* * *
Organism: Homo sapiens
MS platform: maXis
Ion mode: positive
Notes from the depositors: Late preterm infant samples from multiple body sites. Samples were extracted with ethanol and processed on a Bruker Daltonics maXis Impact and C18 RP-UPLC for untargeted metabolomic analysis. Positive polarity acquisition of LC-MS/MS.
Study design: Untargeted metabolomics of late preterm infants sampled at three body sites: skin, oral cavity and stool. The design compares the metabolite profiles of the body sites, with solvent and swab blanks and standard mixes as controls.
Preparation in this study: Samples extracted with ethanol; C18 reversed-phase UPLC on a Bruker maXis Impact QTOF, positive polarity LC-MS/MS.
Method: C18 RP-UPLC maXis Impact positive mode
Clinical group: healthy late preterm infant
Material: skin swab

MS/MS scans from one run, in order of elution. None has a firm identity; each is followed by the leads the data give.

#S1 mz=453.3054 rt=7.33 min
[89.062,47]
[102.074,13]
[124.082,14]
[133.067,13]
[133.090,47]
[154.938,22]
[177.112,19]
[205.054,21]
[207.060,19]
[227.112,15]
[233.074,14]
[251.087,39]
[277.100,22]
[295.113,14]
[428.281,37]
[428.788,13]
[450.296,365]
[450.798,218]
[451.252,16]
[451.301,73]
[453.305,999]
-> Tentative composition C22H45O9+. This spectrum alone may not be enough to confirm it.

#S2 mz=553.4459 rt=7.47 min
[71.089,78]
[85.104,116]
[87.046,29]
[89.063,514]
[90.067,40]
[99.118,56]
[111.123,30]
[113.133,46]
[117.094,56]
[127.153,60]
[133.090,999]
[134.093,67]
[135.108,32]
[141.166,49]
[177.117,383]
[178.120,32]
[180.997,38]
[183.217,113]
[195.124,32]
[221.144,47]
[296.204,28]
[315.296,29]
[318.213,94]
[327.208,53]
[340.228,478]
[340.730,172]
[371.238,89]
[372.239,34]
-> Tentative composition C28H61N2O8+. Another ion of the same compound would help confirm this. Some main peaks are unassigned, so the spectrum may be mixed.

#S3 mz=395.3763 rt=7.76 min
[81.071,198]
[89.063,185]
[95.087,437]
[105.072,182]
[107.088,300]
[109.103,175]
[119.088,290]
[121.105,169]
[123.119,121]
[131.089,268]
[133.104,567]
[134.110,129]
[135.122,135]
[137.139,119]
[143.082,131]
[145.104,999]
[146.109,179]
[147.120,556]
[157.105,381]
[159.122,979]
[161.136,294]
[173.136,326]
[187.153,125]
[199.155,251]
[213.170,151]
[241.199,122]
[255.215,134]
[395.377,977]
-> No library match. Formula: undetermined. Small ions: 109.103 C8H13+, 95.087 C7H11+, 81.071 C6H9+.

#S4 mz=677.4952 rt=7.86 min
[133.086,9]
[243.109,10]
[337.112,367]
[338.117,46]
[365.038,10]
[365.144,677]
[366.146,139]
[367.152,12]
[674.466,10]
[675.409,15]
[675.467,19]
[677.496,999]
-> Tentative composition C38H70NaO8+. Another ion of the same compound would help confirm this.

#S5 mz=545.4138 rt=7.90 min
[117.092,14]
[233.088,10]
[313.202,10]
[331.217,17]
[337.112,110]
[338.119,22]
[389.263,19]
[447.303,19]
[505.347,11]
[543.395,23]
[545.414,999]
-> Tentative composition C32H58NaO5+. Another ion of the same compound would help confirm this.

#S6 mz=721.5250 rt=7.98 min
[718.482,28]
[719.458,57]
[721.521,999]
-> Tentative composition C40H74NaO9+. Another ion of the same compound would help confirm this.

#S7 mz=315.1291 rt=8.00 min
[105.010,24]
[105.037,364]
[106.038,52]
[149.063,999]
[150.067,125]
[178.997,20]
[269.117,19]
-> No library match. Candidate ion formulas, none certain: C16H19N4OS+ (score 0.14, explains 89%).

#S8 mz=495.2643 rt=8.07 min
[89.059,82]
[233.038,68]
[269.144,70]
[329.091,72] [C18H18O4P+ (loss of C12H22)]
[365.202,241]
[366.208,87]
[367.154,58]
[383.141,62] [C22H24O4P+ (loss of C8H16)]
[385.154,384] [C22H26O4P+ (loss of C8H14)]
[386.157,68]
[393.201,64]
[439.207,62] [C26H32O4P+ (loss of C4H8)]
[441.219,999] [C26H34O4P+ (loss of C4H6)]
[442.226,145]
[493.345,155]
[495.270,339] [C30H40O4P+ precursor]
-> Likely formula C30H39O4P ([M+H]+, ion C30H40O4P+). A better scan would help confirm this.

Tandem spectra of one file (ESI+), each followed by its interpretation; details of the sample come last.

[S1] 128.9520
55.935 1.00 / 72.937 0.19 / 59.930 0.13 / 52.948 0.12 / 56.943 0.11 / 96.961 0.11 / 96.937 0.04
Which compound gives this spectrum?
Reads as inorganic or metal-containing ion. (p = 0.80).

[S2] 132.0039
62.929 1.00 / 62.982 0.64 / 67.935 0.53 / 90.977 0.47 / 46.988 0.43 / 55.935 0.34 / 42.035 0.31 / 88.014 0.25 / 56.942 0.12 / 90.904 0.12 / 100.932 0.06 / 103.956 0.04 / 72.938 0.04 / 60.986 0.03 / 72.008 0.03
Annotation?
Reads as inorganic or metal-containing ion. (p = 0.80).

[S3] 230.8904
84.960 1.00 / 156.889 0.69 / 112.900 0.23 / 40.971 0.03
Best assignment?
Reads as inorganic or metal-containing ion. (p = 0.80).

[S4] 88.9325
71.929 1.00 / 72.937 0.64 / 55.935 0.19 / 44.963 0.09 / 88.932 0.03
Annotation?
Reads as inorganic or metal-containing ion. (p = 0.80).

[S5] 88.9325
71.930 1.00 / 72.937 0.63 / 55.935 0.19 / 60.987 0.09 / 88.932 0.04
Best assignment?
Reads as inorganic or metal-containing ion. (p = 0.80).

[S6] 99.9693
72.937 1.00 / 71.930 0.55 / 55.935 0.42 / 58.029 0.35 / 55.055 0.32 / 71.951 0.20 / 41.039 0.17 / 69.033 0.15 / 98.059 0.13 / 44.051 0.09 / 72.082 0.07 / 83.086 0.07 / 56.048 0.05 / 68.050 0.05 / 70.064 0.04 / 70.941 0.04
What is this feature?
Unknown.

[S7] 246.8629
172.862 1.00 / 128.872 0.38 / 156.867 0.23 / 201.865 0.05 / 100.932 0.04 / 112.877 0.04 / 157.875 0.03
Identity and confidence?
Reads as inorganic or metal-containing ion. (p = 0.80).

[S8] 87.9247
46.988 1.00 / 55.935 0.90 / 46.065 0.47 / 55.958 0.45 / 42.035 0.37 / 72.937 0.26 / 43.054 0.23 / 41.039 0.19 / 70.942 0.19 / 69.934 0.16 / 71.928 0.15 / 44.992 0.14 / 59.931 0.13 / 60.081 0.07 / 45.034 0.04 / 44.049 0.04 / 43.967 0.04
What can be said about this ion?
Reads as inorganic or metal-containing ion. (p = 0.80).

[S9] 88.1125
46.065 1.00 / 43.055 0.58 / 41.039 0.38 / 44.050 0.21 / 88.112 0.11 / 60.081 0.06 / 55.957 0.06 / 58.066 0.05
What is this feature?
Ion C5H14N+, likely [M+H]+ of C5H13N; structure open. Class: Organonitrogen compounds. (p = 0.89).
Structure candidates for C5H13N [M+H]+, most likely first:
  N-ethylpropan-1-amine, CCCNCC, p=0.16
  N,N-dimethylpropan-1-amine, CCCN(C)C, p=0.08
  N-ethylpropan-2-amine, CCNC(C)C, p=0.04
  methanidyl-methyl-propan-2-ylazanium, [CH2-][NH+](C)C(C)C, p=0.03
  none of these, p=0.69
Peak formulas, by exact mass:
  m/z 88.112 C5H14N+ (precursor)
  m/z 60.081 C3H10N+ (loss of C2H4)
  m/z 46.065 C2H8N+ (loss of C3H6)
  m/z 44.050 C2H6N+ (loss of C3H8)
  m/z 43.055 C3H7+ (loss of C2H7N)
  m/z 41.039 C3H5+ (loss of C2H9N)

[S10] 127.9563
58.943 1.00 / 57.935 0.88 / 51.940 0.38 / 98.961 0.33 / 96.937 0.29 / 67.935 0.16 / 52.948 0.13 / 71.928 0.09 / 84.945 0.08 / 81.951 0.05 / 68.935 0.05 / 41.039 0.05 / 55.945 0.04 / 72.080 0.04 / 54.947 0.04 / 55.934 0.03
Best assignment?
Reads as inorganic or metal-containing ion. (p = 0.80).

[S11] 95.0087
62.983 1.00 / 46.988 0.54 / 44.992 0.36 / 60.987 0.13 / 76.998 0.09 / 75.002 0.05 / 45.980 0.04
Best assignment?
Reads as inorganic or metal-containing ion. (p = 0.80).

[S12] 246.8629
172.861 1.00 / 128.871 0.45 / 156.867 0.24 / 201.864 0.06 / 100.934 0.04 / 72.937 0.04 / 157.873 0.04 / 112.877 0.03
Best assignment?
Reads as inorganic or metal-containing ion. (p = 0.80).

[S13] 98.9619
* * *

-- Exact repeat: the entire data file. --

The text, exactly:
Organism: Homo sapiens
MS platform: maXis
Ion mode: positive
Notes from the depositors: Late preterm infant samples from multiple body sites. Samples were extracted with ethanol and processed on a Bruker Daltonics maXis Impact and C18 RP-UPLC for untargeted metabolomic analysis. Positive polarity acquisition of LC-MS/MS.
Study design: Untargeted metabolomics of late preterm infants sampled at three body sites: skin, oral cavity and stool. The design compares the metabolite profiles of the body sites, with solvent and swab blanks and standard mixes as controls.
Preparation in this study: Samples extracted with ethanol; C18 reversed-phase UPLC on a Bruker maXis Impact QTOF, positive polarity LC-MS/MS.
Method: C18 RP-UPLC maXis Impact positive mode
Clinical group: healthy late preterm infant
Material: skin swab

MS/MS scans from one run, in order of elution. None has a firm identity; each is followed by the leads the data give.

#S1 mz=453.3054 rt=7.33 min
[89.062,47]
[102.074,13]
[124.082,14]
[133.067,13]
[133.090,47]
[154.938,22]
[177.112,19]
[205.054,21]
[207.060,19]
[227.112,15]
[233.074,14]
[251.087,39]
[277.100,22]
[295.113,14]
[428.281,37]
[428.788,13]
[450.296,365]
[450.798,218]
[451.252,16]
[451.301,73]
[453.305,999]
-> Tentative composition C22H45O9+. This spectrum alone may not be enough to confirm it.

#S2 mz=553.4459 rt=7.47 min
[71.089,78]
[85.104,116]
[87.046,29]
[89.063,514]
[90.067,40]
[99.118,56]
[111.123,30]
[113.133,46]
[117.094,56]
[127.153,60]
[133.090,999]
[134.093,67]
[135.108,32]
[141.166,49]
[177.117,383]
[178.120,32]
[180.997,38]
[183.217,113]
[195.124,32]
[221.144,47]
[296.204,28]
[315.296,29]
[318.213,94]
[327.208,53]
[340.228,478]
[340.730,172]
[371.238,89]
[372.239,34]
-> Tentative composition C28H61N2O8+. Another ion of the same compound would help confirm this. Some main peaks are unassigned, so the spectrum may be mixed.

#S3 mz=395.3763 rt=7.76 min
[81.071,198]
[89.063,185]
[95.087,437]
[105.072,182]
[107.088,300]
[109.103,175]
[119.088,290]
[121.105,169]
[123.119,121]
[131.089,268]
[133.104,567]
[134.110,129]
[135.122,135]
[137.139,119]
[143.082,131]
[145.104,999]
[146.109,179]
[147.120,556]
[157.105,381]
[159.122,979]
[161.136,294]
[173.136,326]
[187.153,125]
[199.155,251]
[213.170,151]
[241.199,122]
[255.215,134]
[395.377,977]
-> No library match. Formula: undetermined. Small ions: 109.103 C8H13+, 95.087 C7H11+, 81.071 C6H9+.

#S4 mz=677.4952 rt=7.86 min
[133.086,9]
[243.109,10]
[337.112,367]
[338.117,46]
[365.038,10]
[365.144,677]
[366.146,139]
[367.152,12]
[674.466,10]
[675.409,15]
[675.467,19]
[677.496,999]
-> Tentative composition C38H70NaO8+. Another ion of the same compound would help confirm this.

#S5 mz=545.4138 rt=7.90 min
[117.092,14]
[233.088,10]
[313.202,10]
[331.217,17]
[337.112,110]
[338.119,22]
[389.263,19]
[447.303,19]
[505.347,11]
[543.395,23]
[545.414,999]
-> Tentative composition C32H58NaO5+. Another ion of the same compound would help confirm this.

#S6 mz=721.5250 rt=7.98 min
[718.482,28]
[719.458,57]
[721.521,999]
-> Tentative composition C40H74NaO9+. Another ion of the same compound would help confirm this.

#S7 mz=315.1291 rt=8.00 min
[105.010,24]
[105.037,364]
[106.038,52]
[149.063,999]
[150.067,125]
[178.997,20]
[269.117,19]
-> No library match. Candidate ion formulas, none certain: C16H19N4OS+ (score 0.14, explains 89%).

#S8 mz=495.2643 rt=8.07 min
[89.059,82]
[233.038,68]
[269.144,70]
[329.091,72] [C18H18O4P+ (loss of C12H22)]
[365.202,241]
[366.208,87]
[367.154,58]
[383.141,62] [C22H24O4P+ (loss of C8H16)]
[385.154,384] [C22H26O4P+ (loss of C8H14)]
[386.157,68]
[393.201,64]
[439.207,62] [C26H32O4P+ (loss of C4H8)]
[441.219,999] [C26H34O4P+ (loss of C4H6)]
[442.226,145]
[493.345,155]
[495.270,339] [C30H40O4P+ precursor]
-> Likely formula C30H39O4P ([M+H]+, ion C30H40O4P+). A better scan would help confirm this.

Tandem spectra of one file (ESI+), each followed by its interpretation; details of the sample come last.

[S1] 128.9520
55.935 1.00 / 72.937 0.19 / 59.930 0.13 / 52.948 0.12 / 56.943 0.11 / 96.961 0.11 / 96.937 0.04
Which compound gives this spectrum?
Reads as inorganic or metal-containing ion. (p = 0.80).

[S2] 132.0039
62.929 1.00 / 62.982 0.64 / 67.935 0.53 / 90.977 0.47 / 46.988 0.43 / 55.935 0.34 / 42.035 0.31 / 88.014 0.25 / 56.942 0.12 / 90.904 0.12 / 100.932 0.06 / 103.956 0.04 / 72.938 0.04 / 60.986 0.03 / 72.008 0.03
Annotation?
Reads as inorganic or metal-containing ion. (p = 0.80).

[S3] 230.8904
84.960 1.00 / 156.889 0.69 / 112.900 0.23 / 40.971 0.03
Best assignment?
Reads as inorganic or metal-containing ion. (p = 0.80).

[S4] 88.9325
71.929 1.00 / 72.937 0.64 / 55.935 0.19 / 44.963 0.09 / 88.932 0.03
Annotation?
Reads as inorganic or metal-containing ion. (p = 0.80).

[S5] 88.9325
71.930 1.00 / 72.937 0.63 / 55.935 0.19 / 60.987 0.09 / 88.932 0.04
Best assignment?
Reads as inorganic or metal-containing ion. (p = 0.80).

[S6] 99.9693
72.937 1.00 / 71.930 0.55 / 55.935 0.42 / 58.029 0.35 / 55.055 0.32 / 71.951 0.20 / 41.039 0.17 / 69.033 0.15 / 98.059 0.13 / 44.051 0.09 / 72.082 0.07 / 83.086 0.07 / 56.048 0.05 / 68.050 0.05 / 70.064 0.04 / 70.941 0.04
What is this feature?
Unknown.

[S7] 246.8629
172.862 1.00 / 128.872 0.38 / 156.867 0.23 / 201.865 0.05 / 100.932 0.04 / 112.877 0.04 / 157.875 0.03
Identity and confidence?
Reads as inorganic or metal-containing ion. (p = 0.80).

[S8] 87.9247
46.988 1.00 / 55.935 0.90 / 46.065 0.47 / 55.958 0.45 / 42.035 0.37 / 72.937 0.26 / 43.054 0.23 / 41.039 0.19 / 70.942 0.19 / 69.934 0.16 / 71.928 0.15 / 44.992 0.14 / 59.931 0.13 / 60.081 0.07 / 45.034 0.04 / 44.049 0.04 / 43.967 0.04
What can be said about this ion?
Reads as inorganic or metal-containing ion. (p = 0.80).

[S9] 88.1125
46.065 1.00 / 43.055 0.58 / 41.039 0.38 / 44.050 0.21 / 88.112 0.11 / 60.081 0.06 / 55.957 0.06 / 58.066 0.05
What is this feature?
Ion C5H14N+, likely [M+H]+ of C5H13N; structure open. Class: Organonitrogen compounds. (p = 0.89).
Structure candidates for C5H13N [M+H]+, most likely first:
  N-ethylpropan-1-amine, CCCNCC, p=0.16
  N,N-dimethylpropan-1-amine, CCCN(C)C, p=0.08
  N-ethylpropan-2-amine, CCNC(C)C, p=0.04
  methanidyl-methyl-propan-2-ylazanium, [CH2-][NH+](C)C(C)C, p=0.03
  none of these, p=0.69
Peak formulas, by exact mass:
  m/z 88.112 C5H14N+ (precursor)
  m/z 60.081 C3H10N+ (loss of C2H4)
  m/z 46.065 C2H8N+ (loss of C3H6)
  m/z 44.050 C2H6N+ (loss of C3H8)
  m/z 43.055 C3H7+ (loss of C2H7N)
  m/z 41.039 C3H5+ (loss of C2H9N)

[S10] 127.9563
58.943 1.00 / 57.935 0.88 / 51.940 0.38 / 98.961 0.33 / 96.937 0.29 / 67.935 0.16 / 52.948 0.13 / 71.928 0.09 / 84.945 0.08 / 81.951 0.05 / 68.935 0.05 / 41.039 0.05 / 55.945 0.04 / 72.080 0.04 / 54.947 0.04 / 55.934 0.03
Best assignment?
Reads as inorganic or metal-containing ion. (p = 0.80).

[S11] 95.0087
62.983 1.00 / 46.988 0.54 / 44.992 0.36 / 60.987 0.13 / 76.998 0.09 / 75.002 0.05 / 45.980 0.04
Best assignment?
Reads as inorganic or metal-containing ion. (p = 0.80).

[S12] 246.8629
172.861 1.00 / 128.871 0.45 / 156.867 0.24 / 201.864 0.06 / 100.934 0.04 / 72.937 0.04 / 157.873 0.04 / 112.877 0.03
Best assignment?
Reads as inorganic or metal-containing ion. (p = 0.80).

[S13] 98.9619